Model #1: Standalone Self-Service 6-3
Model #2: Call Director 6-4
Model #3a: Comprehensive Using ICM Micro-Apps 6-5
Model #3b: Comprehensive Using Unified CVP VXML Server 6-6
Deployment Implications 6-6
Unified ICM Configuration 6-6
Hosted Implementations 6-7
Cisco Unified Communications Manager Configuration 6-7
Gatekeeper or SIP Proxy Dial-Plan Configuration 6-7
Sizing 6-8
Gateways 6-8
Contents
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KPML Support 6-8
MTP Usage on UCM Trunk 6-8
Design Considerations 6-9
CHAPTER
7Gateway Options 7-1
What's New in This Chapter 7-1
PSTN Gateway 7-2
VoiceXML Gateway with DTMF or ASR/TTS 7-2
VoiceXML and PSTN Gateway with DTMF or ASR/TTS 7-3
Cisco Integrated 3G-H324M Gateway 7-3
Gateway Topology and Call Flow 7-3
CVP Configuration 7-4
TDM Interfaces 7-4
Cisco Unified Border Element 7-5
Mixed G.729 and G.711 Codec Support 7-6
Gateway Choices 7-6
Gateway Sizing 7-7
Using MGCP Gateways 7-11
CHAPTER
8Design Implications for Unified CVP VXML Server 8-1
What is VoiceXML over HTTP? 8-1
Multi-Language Support 8-2
Differences in the Supported Web Application Servers 8-2
Where to Install Cisco Unified Call Studio 8-3
CHAPTER
9Network Infrastructure Considerations 9-1
What's New in This Chapter 9-1
Bandwidth Provisioning and QoS Considerations 9-2
Unified CVP Network Architecture Overview 9-2
Voice Traffic 9-2
Call Control Traffic 9-3
Data Traffic 9-5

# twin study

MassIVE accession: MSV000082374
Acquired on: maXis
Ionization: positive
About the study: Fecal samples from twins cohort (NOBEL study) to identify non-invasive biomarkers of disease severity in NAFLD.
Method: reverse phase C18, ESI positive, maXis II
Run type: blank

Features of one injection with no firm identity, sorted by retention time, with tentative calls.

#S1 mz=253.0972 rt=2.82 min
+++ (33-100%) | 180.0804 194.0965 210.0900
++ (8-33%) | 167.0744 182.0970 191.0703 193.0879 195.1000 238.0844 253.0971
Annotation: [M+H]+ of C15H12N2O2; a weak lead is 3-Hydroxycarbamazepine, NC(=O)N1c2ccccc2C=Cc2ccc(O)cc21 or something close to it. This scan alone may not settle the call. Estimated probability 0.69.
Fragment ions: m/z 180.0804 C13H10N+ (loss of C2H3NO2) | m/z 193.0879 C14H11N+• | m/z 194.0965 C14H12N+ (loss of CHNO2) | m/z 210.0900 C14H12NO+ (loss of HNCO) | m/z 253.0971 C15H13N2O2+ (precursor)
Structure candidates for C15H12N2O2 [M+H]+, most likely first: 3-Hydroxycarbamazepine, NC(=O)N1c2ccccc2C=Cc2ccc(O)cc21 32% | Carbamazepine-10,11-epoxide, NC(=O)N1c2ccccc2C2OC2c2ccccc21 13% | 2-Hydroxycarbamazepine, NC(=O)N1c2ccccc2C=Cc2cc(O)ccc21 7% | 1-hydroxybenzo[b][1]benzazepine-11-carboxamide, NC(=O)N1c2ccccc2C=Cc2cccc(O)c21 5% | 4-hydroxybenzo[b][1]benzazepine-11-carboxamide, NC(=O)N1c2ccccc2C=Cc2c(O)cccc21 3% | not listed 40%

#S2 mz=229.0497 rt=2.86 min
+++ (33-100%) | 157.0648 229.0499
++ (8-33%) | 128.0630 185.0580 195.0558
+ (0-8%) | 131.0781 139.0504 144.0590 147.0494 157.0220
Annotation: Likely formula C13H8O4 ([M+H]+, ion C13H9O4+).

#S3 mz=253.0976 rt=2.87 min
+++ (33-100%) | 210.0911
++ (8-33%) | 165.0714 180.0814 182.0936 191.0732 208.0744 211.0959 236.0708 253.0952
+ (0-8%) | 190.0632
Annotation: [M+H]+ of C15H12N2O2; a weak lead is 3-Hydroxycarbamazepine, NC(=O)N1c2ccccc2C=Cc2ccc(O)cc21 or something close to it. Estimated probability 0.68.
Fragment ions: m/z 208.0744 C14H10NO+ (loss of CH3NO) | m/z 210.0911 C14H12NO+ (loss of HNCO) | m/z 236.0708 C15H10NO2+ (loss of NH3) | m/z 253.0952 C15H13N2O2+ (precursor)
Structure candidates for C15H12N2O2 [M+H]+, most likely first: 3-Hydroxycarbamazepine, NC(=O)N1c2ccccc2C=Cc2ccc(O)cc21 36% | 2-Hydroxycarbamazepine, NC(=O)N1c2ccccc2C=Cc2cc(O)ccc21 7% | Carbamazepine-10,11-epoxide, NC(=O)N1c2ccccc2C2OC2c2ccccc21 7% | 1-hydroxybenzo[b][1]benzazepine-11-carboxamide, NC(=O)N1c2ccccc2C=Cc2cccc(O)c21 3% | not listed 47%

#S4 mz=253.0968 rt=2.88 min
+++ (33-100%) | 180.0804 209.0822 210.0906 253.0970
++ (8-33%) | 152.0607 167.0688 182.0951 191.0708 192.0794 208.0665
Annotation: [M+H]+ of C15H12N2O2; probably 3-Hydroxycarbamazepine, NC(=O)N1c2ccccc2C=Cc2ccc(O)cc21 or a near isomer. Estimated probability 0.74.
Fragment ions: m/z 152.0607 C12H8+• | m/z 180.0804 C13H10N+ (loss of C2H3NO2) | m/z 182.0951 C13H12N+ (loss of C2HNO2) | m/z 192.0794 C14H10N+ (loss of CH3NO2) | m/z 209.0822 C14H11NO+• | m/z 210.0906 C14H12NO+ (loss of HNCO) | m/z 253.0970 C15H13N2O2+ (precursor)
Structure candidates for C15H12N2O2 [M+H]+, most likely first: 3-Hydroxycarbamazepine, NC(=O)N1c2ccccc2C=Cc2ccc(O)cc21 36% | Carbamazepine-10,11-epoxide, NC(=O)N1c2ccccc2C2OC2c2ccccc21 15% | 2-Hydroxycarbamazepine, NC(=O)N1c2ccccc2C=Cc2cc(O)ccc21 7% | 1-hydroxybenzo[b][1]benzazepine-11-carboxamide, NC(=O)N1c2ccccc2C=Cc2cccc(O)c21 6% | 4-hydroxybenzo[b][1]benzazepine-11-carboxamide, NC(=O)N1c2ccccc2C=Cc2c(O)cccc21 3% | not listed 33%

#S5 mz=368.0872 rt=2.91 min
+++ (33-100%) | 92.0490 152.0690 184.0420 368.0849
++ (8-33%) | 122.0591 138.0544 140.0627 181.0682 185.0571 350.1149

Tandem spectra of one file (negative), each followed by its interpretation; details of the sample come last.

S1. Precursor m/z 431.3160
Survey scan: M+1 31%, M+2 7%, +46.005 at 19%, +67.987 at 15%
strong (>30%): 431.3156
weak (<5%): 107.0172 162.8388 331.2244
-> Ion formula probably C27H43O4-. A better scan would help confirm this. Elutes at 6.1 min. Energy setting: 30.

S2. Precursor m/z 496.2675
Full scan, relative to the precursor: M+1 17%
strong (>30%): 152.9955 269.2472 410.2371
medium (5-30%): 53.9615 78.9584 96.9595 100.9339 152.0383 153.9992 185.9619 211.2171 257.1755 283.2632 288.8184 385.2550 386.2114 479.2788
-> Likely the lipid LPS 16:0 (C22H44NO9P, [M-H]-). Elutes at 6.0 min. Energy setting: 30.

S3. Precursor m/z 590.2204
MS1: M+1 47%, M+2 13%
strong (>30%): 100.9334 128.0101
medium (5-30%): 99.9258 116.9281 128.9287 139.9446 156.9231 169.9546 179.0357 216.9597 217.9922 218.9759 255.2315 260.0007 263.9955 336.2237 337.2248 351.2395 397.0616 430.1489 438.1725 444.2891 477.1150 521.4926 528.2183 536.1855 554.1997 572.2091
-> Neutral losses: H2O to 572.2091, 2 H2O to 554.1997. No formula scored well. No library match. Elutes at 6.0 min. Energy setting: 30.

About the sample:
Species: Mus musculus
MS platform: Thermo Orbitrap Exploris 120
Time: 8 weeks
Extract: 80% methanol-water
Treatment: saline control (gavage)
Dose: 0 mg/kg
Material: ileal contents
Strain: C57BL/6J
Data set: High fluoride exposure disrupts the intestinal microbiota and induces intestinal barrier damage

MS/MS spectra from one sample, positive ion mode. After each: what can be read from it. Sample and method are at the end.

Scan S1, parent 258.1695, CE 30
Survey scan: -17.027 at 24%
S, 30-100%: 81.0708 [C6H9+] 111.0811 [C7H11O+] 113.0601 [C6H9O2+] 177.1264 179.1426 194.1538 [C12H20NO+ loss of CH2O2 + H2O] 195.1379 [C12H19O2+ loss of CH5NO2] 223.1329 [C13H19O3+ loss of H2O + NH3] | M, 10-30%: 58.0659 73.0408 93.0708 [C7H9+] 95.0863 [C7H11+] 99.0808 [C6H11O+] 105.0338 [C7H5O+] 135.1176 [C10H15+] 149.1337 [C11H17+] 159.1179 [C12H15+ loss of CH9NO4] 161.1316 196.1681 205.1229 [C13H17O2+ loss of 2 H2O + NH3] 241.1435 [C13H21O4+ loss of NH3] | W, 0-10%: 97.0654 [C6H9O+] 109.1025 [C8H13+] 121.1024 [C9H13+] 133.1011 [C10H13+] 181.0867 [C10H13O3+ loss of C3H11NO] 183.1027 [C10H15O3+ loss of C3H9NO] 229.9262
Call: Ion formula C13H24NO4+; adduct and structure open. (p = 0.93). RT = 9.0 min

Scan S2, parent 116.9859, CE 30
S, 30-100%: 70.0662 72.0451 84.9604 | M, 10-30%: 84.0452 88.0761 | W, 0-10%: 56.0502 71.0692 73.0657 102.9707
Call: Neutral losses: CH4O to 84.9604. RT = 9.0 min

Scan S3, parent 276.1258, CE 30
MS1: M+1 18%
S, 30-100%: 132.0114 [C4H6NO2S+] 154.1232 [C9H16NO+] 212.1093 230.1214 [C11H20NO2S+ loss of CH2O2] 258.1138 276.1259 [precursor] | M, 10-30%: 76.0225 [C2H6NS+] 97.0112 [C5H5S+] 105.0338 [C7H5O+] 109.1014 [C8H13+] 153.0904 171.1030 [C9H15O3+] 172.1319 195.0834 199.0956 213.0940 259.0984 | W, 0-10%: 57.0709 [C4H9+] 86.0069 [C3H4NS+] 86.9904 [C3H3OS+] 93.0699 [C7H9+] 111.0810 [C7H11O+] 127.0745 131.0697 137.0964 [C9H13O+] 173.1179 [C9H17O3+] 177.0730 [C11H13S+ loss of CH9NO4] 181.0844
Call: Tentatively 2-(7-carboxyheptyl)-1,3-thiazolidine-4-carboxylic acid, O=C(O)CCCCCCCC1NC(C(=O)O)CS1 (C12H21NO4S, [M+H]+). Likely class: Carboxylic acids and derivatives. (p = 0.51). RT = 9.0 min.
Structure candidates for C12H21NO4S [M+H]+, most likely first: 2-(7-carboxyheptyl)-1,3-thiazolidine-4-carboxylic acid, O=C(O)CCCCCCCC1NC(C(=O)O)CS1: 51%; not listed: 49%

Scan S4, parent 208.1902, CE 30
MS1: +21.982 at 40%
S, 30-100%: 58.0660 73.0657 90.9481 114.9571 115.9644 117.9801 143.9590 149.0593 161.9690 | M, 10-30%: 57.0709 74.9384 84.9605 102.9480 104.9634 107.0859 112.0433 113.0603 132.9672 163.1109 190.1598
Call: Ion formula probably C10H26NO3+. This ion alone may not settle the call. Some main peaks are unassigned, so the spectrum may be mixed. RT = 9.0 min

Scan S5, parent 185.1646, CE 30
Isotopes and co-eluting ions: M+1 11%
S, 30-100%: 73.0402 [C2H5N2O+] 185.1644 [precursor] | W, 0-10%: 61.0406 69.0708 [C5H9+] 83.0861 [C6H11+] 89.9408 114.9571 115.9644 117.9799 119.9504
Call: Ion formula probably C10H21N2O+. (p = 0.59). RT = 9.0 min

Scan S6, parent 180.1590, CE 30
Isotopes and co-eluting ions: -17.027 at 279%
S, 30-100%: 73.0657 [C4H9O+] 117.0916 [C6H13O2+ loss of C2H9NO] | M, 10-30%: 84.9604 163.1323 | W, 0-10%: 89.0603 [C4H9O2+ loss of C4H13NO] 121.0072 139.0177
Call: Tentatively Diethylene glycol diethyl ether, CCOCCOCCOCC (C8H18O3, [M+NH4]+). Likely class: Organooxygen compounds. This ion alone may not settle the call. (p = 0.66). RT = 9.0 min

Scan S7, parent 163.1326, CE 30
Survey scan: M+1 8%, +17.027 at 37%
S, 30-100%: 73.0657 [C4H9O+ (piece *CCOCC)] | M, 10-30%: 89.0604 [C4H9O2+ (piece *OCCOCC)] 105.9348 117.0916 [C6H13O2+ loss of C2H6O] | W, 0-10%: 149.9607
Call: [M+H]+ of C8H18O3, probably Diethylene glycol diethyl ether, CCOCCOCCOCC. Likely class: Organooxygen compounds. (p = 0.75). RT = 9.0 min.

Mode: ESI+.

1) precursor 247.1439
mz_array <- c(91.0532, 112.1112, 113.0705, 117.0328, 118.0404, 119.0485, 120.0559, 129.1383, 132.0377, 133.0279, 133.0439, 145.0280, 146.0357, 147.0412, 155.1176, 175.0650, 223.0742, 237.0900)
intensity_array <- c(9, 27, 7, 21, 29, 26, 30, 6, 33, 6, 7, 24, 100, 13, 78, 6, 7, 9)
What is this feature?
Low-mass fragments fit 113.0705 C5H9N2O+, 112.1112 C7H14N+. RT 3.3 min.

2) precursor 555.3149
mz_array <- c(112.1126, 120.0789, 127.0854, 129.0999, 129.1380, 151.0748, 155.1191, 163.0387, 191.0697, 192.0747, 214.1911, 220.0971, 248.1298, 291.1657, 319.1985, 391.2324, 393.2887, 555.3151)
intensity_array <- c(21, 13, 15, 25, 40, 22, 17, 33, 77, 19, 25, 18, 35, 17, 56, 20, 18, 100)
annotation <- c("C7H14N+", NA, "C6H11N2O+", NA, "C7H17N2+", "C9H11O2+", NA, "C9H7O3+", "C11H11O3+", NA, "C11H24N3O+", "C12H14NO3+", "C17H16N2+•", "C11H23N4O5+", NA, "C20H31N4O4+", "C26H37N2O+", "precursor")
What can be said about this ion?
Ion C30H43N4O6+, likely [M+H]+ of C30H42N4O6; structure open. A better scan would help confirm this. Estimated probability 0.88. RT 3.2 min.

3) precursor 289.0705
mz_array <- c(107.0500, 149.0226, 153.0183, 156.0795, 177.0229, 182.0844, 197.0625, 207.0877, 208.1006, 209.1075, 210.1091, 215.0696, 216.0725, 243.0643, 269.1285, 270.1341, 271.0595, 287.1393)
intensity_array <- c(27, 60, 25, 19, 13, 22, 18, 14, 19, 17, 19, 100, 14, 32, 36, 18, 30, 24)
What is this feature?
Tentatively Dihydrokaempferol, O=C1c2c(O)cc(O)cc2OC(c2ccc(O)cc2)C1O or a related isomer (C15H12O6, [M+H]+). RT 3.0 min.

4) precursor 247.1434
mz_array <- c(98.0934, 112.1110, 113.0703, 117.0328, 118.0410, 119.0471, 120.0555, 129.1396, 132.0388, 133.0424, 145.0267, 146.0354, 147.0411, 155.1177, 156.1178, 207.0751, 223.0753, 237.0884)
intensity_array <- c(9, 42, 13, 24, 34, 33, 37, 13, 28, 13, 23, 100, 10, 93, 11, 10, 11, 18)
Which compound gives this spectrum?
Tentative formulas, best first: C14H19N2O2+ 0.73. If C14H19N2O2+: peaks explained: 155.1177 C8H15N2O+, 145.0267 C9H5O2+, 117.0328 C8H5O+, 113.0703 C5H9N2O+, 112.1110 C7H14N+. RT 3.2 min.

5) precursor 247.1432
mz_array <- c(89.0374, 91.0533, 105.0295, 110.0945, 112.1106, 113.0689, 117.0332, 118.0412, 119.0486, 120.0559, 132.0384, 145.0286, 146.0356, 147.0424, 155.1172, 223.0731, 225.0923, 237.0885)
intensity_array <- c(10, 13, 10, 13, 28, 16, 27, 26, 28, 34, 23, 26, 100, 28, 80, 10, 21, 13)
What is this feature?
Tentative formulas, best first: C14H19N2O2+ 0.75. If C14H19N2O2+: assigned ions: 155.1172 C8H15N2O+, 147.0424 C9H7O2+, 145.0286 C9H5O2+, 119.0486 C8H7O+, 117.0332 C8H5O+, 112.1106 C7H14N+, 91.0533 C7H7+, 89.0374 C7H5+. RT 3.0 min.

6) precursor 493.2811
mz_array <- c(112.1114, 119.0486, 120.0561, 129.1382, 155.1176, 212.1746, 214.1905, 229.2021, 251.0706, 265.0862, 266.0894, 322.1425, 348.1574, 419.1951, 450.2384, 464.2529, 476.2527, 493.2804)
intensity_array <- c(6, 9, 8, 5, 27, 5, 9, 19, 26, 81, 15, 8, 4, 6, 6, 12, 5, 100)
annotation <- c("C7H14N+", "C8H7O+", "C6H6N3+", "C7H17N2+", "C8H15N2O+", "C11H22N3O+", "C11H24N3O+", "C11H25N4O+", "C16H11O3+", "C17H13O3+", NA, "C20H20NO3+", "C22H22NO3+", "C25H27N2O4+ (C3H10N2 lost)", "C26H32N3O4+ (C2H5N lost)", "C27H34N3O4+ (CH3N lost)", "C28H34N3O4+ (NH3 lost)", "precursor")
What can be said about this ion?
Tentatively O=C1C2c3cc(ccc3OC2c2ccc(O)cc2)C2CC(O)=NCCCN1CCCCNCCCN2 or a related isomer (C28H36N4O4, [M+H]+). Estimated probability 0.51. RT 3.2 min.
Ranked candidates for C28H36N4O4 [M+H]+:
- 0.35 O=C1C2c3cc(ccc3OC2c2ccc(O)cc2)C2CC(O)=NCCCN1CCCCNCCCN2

Bandwidth Sizing 9-5
VoiceXML Documents 9-5
Media File Retrieval 9-6
H.323 Signaling 9-7
SIP Signaling 9-7
Contents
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ASR and TTS 9-7
Voice Traffic (G.711 and G.729) 9-9
Call Admission Control 9-9
Local Branch Call Admission Control (LBCAC/Queue-at-the-Edge) 9-9
Queue-at-the-Edge Branch Office Deployment Model 9-10
LBCAC Concept Definitions 9-11
Importance and Comparison of LBCAC Feature 9-11
Design Considerations 9-11
High Availability and Failover 9-12
Additional Important Information for LBCAC 9-12
QoS Marking 9-13
Network Latency 9-13
Blocking Initial G.711 Media Burst 9-15
Network Security Using Firewalls 9-16
CHAPTER
10 Call Transfer Options 10-1
What's New in This Chapter 10-1
Release Trunk Transfers 10-2
Takeback-and-Transfer (TNT) 10-2
Hookflash and Wink 10-3
SIP Hookflash Support 10-4
Design Considerations 10-4
Two B Channel Transfer (TBCT) 10-4
ICM Managed Transfers 10-5
Network Transfer 10-6
SIP Refer Transfer 10-7
H.323 Refer Transfer 10-7
Intelligent Network (IN) Release Trunk Transfers 10-7
VoiceXML Transfers 10-8
CHAPTER
11 Using the GKTMP NIC 11-1
The Cisco Gatekeeper External Interface 11-1
The Unified ICM GKTMP NIC 11-1
Typical Applications of GKTMP with Unified CVP 11-2
Protocol-Level Call Flow 11-3
Deployment Implications 11-5
Contents